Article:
Novel katG mutations causing isoniazid resistance in clinical M. tuberculosis isolates.
Emerg Microbes Infect. 2015 Jul;4(7):e42
Authors: Torres JN, Paul LV, Rodwell TC, Victor TC, Amallraja AM, Elghraoui A, Goodmanson AP, Ramirez-Busby SM, Chawla A, Zadorozhny V, Streicher EM, Sirgel FA, Catanzaro D, Rodrigues C, Gler MT, Crudu V, Catanzaro A, Valafar F
We report the discovery and confirmation of 23 novel mutations with previously undocumented role in isoniazid (INH) drug resistance, in catalase-peroxidase (katG) gene of Mycobacterium tuberculosis (Mtb) isolates. With these mutations, a synonymous mutation in fabG1 (g609a), and two canonical mutations, we were able to explain 98% of the phenotypic resistance observed in 366 clinical Mtb isolates collected from four high tuberculosis (TB)-burden countries: India, Moldova, Philippines, and South Africa. We conducted overlapping targeted and whole-genome sequencing for variant discovery in all clinical isolates with a variety of INH-resistant phenotypes. Our analysis showed that just two canonical mutations (katG 315AGC-ACC and inhA promoter-15C-T) identified 89.5% of resistance phenotypes in our collection. Inclusion of the 23 novel mutations reported here, and the previously documented point mutation in fabG1, increased the sensitivity of these mutations as markers of INH resistance to 98%. Only six (2%) of the 332 resistant isolates in our collection did not harbor one or more of these mutations. The third most prevalent substitution, at inhA promoter position -8, present in 39 resistant isolates, was of no diagnostic significance since it always co-occurred with katG 315. 79% of our isolates harboring novel mutations belong to genetic group 1 indicating a higher tendency for this group to go down an uncommon evolutionary path and evade molecular diagnostics. The results of this study contribute to our understanding of the mechanisms of INH resistance in Mtb isolates that lack the canonical mutations and could improve the sensitivity of next generation molecular diagnostics.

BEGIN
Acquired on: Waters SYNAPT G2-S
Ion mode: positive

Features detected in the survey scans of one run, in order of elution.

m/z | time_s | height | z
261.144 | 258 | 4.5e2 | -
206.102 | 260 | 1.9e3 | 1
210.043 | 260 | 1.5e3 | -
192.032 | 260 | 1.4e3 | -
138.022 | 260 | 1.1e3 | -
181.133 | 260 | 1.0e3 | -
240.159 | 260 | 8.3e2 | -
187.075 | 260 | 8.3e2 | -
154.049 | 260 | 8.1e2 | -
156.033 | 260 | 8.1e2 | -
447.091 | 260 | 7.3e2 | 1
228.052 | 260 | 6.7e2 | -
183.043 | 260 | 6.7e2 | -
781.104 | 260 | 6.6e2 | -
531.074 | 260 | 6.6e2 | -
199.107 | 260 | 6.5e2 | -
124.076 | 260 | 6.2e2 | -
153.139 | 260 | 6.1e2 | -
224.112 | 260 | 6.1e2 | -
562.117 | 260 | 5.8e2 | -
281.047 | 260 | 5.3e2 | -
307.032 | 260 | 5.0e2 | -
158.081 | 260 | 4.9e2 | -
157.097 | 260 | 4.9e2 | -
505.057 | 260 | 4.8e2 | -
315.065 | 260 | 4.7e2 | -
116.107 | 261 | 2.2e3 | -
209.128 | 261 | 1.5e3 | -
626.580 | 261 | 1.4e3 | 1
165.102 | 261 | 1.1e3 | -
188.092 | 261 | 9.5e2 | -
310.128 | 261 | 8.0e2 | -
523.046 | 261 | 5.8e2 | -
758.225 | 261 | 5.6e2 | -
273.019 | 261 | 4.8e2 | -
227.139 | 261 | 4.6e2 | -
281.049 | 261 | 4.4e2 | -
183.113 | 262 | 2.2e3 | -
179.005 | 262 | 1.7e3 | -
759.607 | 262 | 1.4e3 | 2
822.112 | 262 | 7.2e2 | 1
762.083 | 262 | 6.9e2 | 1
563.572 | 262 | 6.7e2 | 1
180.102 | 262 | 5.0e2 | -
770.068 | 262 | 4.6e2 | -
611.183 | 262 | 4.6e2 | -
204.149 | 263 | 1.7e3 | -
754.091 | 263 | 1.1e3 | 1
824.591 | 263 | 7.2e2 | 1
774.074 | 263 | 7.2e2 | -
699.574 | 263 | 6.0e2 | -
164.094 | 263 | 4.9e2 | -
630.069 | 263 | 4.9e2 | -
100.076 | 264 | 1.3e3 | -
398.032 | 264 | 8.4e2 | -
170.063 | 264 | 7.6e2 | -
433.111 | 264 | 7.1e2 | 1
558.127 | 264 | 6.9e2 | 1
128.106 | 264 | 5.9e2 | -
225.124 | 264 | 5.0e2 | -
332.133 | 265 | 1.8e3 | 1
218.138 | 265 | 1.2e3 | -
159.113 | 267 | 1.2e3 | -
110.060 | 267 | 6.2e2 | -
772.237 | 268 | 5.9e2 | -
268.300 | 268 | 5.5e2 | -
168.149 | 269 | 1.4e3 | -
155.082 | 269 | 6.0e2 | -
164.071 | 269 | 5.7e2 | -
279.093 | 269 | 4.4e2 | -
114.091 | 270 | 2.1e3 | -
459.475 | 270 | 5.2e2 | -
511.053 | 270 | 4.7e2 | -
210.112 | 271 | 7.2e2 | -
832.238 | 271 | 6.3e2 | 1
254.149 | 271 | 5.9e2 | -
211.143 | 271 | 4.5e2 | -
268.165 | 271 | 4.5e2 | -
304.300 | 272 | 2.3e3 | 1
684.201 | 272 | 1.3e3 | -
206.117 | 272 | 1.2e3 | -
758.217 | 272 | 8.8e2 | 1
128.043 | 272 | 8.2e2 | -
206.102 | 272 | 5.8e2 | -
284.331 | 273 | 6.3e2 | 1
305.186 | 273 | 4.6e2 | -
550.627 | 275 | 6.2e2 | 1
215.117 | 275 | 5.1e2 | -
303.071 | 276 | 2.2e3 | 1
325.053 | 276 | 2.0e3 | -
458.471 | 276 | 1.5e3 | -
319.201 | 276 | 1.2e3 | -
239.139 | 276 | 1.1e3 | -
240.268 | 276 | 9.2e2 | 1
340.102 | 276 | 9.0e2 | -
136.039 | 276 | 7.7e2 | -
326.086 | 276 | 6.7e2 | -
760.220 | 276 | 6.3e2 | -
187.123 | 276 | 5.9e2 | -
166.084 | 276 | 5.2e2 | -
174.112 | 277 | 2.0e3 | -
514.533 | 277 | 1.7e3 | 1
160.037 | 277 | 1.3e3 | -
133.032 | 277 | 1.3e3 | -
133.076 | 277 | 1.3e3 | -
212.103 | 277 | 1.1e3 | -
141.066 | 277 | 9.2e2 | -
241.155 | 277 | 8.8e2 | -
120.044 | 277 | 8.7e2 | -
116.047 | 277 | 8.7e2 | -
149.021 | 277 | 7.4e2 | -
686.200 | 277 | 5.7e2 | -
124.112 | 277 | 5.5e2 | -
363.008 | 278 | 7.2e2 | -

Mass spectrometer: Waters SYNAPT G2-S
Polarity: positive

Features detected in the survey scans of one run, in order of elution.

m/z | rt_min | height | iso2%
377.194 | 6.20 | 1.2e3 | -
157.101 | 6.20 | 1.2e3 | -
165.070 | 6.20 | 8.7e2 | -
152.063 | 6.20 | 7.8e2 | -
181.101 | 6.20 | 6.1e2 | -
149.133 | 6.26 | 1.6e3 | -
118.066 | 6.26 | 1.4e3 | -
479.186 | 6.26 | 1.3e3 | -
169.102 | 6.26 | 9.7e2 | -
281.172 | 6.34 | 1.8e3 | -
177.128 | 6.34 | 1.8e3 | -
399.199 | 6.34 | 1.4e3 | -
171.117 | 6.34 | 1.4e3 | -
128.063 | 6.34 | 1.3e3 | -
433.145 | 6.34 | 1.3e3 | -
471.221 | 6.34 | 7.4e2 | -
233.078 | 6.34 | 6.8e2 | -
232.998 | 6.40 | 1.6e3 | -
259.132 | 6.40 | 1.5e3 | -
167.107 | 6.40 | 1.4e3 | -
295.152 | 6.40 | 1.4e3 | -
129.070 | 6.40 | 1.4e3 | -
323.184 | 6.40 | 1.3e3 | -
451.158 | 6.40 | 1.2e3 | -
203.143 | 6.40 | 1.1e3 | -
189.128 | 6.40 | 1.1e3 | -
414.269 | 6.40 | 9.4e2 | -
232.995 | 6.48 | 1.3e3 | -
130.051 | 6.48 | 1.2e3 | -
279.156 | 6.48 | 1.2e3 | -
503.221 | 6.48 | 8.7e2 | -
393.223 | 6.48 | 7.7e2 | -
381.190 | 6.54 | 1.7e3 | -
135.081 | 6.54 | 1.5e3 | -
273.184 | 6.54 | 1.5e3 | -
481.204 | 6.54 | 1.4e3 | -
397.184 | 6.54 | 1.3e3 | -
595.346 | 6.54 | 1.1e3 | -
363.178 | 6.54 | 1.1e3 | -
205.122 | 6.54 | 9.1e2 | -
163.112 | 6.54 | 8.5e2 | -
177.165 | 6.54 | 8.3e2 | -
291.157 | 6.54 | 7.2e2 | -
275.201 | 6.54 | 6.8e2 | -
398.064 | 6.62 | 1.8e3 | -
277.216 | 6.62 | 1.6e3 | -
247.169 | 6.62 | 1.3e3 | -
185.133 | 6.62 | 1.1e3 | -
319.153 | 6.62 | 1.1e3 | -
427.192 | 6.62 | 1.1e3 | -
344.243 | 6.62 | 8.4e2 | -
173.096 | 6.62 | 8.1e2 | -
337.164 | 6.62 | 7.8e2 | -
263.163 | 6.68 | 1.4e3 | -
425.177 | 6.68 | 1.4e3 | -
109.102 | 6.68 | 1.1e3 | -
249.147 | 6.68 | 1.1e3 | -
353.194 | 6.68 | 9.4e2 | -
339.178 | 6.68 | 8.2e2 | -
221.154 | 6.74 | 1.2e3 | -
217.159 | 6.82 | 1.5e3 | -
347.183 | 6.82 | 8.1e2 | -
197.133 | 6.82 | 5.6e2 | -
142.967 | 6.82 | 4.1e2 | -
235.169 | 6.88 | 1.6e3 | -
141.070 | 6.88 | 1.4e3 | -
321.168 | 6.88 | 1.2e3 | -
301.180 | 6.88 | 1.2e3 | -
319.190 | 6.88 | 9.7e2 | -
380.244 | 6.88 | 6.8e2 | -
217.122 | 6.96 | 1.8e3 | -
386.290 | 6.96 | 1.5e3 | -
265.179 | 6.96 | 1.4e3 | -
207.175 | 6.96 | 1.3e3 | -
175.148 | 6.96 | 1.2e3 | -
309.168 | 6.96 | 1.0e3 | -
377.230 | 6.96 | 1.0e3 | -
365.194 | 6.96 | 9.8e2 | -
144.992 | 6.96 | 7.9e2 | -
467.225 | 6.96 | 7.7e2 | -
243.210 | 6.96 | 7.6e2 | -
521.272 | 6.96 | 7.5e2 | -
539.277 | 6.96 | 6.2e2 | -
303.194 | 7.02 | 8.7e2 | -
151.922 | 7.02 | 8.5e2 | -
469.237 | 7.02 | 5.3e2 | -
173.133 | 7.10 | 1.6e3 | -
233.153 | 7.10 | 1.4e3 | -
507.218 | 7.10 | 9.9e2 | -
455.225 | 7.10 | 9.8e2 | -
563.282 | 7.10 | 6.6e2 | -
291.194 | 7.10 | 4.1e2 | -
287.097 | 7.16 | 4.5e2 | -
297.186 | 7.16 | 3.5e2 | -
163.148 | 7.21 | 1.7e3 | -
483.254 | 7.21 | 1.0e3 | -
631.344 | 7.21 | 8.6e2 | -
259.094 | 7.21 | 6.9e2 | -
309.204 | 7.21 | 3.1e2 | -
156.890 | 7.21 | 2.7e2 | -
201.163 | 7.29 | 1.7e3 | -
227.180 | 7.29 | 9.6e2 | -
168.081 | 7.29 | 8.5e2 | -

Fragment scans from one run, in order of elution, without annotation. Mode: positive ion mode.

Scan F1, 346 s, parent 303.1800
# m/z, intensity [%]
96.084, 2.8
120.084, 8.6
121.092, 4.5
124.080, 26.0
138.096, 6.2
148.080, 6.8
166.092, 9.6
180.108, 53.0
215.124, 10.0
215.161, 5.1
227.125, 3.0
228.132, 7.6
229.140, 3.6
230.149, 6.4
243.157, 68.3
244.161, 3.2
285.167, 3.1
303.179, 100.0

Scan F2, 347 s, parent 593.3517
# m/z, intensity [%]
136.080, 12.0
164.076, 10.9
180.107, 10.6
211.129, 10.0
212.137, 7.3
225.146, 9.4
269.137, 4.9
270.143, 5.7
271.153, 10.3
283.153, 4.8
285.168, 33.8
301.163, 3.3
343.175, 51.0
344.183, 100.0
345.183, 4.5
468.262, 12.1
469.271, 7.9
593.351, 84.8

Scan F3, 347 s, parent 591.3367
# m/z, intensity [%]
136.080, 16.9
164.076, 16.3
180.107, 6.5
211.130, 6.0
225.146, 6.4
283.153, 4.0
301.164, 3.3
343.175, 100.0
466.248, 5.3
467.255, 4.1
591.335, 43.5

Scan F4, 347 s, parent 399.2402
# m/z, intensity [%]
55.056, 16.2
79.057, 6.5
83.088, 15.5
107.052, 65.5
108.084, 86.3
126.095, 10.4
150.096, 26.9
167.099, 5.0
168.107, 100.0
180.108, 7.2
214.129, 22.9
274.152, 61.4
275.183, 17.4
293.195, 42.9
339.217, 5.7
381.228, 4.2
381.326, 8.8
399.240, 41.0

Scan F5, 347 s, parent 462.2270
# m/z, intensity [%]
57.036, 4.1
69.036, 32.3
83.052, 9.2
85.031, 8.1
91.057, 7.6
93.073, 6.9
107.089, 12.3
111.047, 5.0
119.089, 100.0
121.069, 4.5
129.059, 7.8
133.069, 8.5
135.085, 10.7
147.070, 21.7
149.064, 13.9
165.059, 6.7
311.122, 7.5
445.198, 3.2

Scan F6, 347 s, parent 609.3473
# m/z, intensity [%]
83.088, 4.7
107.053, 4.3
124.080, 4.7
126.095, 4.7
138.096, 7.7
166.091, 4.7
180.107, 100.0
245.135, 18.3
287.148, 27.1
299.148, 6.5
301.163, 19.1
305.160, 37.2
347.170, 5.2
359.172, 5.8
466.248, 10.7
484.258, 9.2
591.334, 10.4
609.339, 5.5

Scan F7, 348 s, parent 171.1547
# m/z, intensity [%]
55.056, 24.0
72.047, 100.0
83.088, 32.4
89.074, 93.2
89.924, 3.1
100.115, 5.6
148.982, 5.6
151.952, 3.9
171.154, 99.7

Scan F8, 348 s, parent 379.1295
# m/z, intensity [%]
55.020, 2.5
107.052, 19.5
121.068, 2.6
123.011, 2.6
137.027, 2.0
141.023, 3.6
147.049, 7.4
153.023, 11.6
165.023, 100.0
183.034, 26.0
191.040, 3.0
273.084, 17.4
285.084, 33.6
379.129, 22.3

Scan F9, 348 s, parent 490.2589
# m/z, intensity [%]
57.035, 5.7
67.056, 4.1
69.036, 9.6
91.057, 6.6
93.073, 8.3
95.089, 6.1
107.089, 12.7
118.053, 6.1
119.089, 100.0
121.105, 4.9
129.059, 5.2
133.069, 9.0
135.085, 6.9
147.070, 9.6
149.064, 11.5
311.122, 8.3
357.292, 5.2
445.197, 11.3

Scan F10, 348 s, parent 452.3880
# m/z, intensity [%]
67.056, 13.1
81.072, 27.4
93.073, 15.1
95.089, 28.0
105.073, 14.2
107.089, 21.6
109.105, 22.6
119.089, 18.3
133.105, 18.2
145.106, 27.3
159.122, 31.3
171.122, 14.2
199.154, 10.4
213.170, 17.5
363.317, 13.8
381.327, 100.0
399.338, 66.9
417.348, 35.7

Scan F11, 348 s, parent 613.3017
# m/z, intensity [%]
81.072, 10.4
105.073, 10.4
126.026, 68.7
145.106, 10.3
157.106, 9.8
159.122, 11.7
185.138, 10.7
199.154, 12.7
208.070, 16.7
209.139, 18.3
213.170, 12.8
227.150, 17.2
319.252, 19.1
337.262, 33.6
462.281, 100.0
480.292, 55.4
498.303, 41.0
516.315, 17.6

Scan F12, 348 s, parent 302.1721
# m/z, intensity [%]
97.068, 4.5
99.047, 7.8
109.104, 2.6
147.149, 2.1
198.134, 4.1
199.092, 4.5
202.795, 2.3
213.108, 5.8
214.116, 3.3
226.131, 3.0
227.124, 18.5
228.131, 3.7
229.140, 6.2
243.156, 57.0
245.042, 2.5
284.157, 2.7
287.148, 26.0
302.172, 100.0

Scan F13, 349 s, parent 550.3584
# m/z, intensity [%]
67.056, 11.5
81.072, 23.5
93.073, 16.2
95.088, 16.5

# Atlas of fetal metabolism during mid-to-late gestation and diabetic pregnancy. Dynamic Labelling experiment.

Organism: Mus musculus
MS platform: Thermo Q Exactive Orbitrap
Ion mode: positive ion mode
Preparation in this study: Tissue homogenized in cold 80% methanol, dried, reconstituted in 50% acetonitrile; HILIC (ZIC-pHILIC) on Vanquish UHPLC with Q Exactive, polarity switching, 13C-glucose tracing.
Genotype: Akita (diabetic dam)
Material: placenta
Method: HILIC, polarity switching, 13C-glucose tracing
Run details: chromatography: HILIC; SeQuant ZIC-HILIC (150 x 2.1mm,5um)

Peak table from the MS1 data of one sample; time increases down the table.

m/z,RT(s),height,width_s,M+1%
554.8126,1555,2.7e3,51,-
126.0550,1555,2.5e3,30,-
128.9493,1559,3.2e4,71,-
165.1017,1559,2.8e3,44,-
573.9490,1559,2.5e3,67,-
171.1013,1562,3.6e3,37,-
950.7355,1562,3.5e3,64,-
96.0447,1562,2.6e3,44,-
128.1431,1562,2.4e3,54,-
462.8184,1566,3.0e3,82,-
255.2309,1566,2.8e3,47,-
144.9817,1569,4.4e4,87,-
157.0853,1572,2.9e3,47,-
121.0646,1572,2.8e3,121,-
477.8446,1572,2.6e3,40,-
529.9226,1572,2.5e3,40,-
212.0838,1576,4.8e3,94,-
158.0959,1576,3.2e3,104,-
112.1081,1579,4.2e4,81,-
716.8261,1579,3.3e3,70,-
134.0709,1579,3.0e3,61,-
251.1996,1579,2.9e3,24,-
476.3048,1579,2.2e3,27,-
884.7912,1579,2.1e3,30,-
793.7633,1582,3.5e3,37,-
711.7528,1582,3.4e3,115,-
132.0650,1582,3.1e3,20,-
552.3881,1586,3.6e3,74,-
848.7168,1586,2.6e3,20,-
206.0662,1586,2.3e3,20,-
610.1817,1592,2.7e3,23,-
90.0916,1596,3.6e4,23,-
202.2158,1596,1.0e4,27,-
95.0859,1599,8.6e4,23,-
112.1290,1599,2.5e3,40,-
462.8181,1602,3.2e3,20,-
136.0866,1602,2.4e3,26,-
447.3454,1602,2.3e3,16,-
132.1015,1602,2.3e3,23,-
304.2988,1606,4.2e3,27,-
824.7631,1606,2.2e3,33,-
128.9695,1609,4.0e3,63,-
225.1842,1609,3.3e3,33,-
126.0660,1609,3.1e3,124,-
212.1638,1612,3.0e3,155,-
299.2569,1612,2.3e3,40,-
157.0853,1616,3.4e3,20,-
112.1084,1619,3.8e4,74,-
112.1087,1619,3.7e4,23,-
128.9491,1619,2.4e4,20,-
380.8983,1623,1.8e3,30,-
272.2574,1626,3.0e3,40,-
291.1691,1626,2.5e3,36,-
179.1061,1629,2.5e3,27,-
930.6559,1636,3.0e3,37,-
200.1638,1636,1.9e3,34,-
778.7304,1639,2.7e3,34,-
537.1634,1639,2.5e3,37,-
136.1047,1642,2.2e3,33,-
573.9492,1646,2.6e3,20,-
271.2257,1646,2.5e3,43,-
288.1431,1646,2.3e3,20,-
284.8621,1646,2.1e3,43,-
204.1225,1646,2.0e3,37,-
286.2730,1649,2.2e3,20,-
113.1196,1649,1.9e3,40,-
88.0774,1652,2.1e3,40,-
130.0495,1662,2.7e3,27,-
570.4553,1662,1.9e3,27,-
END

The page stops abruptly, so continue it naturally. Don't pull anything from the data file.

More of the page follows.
PMID: 26251830 [PubMed]